As for the OER - I have had good an bad experiences with it. It never hurt me professionally, but it did not always work to provide me the means of self-development either. The best experiences I had were as CO CDR - I had a senior rater who was all about leader development and the OER was just one more tool available to counsel and get feedback. I tried to emulate him. My rater was also a great CDR, but his style was different - more of an informal wherever and whenever the opportunity arose. Both were effective and helped me greatly. So when it comes down to it, at the R/SR levels - the OER is just another tool and how the leader uses it is a personal decision.

    As for big Army using it to make personnel decisions - well, it is what it is, a sheet of paper that is supposed to indicate potential over a rating period, but is not always captured well, or considered equally across its breadth and scope. However, we have to have some management tool and this is just the latest incarnation.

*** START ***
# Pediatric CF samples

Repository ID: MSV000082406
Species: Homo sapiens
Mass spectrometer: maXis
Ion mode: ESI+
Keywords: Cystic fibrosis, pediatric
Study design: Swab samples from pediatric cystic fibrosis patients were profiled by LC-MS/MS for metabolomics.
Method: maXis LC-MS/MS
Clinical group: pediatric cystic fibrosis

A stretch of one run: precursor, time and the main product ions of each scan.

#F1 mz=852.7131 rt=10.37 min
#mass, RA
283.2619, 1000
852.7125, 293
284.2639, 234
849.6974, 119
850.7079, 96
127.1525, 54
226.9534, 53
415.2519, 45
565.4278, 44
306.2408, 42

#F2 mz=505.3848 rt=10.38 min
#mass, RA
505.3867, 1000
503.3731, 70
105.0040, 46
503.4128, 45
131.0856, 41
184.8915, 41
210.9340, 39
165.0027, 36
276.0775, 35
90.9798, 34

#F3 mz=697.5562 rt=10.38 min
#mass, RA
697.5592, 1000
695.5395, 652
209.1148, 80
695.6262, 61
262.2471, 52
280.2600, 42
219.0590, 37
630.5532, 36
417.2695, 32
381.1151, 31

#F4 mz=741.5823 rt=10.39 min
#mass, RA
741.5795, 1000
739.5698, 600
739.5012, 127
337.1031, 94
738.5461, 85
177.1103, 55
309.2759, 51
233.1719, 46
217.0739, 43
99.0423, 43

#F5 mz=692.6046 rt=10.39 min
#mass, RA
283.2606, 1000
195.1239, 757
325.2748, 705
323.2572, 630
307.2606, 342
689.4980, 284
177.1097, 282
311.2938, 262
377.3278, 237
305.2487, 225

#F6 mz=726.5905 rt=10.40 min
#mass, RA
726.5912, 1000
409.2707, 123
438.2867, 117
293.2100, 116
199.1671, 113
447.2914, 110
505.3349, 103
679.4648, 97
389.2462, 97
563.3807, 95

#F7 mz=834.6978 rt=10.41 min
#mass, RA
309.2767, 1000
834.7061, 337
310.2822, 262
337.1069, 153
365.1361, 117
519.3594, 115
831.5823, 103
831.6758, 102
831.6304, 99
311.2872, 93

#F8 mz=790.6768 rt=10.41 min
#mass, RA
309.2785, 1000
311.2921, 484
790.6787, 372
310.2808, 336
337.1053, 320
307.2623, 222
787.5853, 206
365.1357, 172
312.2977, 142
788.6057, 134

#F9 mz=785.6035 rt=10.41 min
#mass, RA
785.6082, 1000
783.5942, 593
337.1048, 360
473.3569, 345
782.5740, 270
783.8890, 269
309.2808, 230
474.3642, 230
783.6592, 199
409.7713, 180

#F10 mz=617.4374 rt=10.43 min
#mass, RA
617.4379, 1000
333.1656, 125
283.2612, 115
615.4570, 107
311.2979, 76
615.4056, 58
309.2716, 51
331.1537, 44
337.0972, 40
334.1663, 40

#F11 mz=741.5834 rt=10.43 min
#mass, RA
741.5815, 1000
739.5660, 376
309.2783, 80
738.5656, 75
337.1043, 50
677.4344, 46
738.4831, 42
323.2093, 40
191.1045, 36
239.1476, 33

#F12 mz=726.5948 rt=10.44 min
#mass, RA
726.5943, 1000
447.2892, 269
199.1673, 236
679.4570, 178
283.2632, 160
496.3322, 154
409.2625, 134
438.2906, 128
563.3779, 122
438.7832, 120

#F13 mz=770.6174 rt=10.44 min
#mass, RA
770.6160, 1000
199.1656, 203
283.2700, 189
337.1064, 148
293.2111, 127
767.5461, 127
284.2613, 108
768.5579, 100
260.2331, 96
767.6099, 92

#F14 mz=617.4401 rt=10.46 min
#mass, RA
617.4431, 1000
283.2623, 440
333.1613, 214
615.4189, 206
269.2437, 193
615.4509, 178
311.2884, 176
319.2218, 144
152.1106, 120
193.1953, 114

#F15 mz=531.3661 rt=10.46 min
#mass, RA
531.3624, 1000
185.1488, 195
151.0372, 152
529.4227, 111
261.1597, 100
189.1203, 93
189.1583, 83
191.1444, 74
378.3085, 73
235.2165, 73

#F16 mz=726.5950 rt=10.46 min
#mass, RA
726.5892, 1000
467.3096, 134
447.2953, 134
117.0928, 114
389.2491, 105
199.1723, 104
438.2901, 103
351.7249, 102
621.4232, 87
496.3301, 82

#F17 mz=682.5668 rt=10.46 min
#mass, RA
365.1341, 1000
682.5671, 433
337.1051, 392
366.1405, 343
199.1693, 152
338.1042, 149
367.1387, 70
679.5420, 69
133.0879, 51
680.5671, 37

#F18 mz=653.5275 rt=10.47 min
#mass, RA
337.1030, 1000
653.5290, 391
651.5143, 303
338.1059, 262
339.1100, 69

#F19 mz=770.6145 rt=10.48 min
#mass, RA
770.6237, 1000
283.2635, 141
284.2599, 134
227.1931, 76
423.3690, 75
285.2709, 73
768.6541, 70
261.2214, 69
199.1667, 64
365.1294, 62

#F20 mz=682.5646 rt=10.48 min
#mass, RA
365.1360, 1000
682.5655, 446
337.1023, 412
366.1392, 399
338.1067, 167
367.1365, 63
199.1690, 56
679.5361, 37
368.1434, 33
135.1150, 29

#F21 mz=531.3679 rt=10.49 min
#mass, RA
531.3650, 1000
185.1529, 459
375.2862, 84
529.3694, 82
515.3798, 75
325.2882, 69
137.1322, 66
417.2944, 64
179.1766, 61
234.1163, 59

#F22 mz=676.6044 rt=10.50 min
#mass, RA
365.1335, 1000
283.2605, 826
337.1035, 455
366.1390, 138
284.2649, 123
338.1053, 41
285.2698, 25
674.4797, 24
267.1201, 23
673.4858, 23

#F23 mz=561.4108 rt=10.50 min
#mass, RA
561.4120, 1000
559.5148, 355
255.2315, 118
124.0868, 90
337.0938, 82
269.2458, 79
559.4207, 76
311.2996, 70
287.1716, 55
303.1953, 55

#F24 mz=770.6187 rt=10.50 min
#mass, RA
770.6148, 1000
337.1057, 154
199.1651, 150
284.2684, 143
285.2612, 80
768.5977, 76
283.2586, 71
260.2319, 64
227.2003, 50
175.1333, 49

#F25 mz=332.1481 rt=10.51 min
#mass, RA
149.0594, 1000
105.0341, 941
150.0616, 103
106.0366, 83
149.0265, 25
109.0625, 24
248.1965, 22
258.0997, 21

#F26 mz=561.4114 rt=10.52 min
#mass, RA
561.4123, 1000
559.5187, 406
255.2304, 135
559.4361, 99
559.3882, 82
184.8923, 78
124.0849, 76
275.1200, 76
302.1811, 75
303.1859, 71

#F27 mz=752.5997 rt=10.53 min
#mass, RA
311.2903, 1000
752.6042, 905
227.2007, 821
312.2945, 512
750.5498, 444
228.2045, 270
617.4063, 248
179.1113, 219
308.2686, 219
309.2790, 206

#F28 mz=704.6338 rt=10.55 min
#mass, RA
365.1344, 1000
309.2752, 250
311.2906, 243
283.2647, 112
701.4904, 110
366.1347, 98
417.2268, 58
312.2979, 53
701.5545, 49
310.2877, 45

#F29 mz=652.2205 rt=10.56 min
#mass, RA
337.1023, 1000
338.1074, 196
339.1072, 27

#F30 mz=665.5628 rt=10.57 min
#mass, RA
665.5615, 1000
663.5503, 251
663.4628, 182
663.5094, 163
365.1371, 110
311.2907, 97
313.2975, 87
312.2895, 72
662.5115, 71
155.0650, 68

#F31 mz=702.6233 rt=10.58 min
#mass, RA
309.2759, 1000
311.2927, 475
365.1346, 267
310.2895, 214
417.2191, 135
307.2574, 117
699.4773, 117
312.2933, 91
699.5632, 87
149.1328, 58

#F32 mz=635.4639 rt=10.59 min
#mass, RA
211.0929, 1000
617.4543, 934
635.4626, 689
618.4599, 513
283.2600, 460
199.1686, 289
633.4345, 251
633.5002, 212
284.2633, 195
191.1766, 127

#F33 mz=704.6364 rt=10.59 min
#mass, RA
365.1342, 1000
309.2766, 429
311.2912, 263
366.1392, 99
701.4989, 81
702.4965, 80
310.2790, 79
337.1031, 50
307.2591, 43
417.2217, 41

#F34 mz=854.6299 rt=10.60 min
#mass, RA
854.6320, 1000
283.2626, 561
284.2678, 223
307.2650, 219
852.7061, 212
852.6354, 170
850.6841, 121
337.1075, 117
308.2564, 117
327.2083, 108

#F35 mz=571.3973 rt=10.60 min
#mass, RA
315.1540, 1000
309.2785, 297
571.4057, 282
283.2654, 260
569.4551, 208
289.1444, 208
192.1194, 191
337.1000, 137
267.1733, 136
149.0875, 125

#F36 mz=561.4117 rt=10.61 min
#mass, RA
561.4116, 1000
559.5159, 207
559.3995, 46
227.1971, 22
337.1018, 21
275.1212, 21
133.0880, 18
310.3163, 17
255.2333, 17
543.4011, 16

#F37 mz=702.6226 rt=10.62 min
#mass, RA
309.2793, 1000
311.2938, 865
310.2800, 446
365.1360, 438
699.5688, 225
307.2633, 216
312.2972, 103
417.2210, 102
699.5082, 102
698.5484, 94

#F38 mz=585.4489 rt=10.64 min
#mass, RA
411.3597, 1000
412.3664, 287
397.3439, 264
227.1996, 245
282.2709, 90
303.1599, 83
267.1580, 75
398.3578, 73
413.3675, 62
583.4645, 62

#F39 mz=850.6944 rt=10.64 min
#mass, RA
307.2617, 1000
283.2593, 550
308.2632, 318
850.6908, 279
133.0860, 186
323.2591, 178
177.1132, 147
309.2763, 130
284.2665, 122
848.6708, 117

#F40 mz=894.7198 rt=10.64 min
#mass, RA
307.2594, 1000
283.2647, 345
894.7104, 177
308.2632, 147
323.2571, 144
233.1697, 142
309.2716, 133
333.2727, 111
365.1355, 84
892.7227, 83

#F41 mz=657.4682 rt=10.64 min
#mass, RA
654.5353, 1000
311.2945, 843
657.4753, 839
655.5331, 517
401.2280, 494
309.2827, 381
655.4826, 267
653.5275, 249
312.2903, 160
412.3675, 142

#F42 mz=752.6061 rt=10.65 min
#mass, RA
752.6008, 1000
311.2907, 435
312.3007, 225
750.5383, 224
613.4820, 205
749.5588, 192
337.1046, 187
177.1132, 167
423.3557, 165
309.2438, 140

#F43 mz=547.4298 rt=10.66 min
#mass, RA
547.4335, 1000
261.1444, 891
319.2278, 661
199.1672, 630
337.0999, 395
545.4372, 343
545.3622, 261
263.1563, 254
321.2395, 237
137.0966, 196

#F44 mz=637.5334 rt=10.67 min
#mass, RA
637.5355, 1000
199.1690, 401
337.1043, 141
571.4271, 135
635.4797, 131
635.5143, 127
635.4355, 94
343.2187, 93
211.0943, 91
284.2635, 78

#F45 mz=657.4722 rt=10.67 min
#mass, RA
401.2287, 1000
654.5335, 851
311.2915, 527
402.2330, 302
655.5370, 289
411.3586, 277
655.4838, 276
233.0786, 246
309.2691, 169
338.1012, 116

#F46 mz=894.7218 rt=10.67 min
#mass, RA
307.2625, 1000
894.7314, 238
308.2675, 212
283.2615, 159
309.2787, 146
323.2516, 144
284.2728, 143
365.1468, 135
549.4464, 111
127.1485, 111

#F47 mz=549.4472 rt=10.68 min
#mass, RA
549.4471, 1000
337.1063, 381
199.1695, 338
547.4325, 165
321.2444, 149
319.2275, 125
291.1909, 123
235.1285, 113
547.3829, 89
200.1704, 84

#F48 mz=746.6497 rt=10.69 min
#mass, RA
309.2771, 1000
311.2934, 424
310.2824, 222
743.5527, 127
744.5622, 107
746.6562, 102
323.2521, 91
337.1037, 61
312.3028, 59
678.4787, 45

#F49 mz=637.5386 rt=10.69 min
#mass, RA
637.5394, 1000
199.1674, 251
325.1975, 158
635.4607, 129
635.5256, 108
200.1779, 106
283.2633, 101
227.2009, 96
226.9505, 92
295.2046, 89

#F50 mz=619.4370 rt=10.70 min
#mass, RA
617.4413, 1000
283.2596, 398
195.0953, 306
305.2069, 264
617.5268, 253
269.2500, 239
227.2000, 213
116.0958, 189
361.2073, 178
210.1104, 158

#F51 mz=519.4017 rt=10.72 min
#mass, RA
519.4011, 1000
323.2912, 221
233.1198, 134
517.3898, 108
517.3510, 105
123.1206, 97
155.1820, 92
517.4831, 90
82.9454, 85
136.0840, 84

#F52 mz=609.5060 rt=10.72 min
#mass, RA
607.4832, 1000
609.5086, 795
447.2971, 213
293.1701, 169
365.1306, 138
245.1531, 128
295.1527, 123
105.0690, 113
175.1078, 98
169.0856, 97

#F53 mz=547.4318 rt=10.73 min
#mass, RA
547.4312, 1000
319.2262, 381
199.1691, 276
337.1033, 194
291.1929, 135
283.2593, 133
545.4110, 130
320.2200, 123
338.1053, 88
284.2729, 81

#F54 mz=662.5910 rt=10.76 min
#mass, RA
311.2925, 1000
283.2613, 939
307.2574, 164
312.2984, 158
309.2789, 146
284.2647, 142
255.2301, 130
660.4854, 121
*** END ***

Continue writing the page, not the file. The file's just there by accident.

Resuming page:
Hoped that helped.
    Best Regards, Rob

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    Council Member 120mm's Avatar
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    Default Last year, I could not spell ILE Instructor...

    But now I are one.

    I am currently going through the FDP-1 ILE instructor training module, and have received some fascinating training material that is being presented to us. Here's a link to what we're learning:

    http://teaching.berkeley.edu/bgd/collaborative.html

    http://www-distance.syr.edu/andraggy.html

    Collaborative Learning and Andragogy appear to be very promising methods of instruction, especially when directed toward Field Grade Officers in the US Army.

    However, are their future raters ready for independent thinkers who are "raised" to collaborate instead of directing military planning and operations?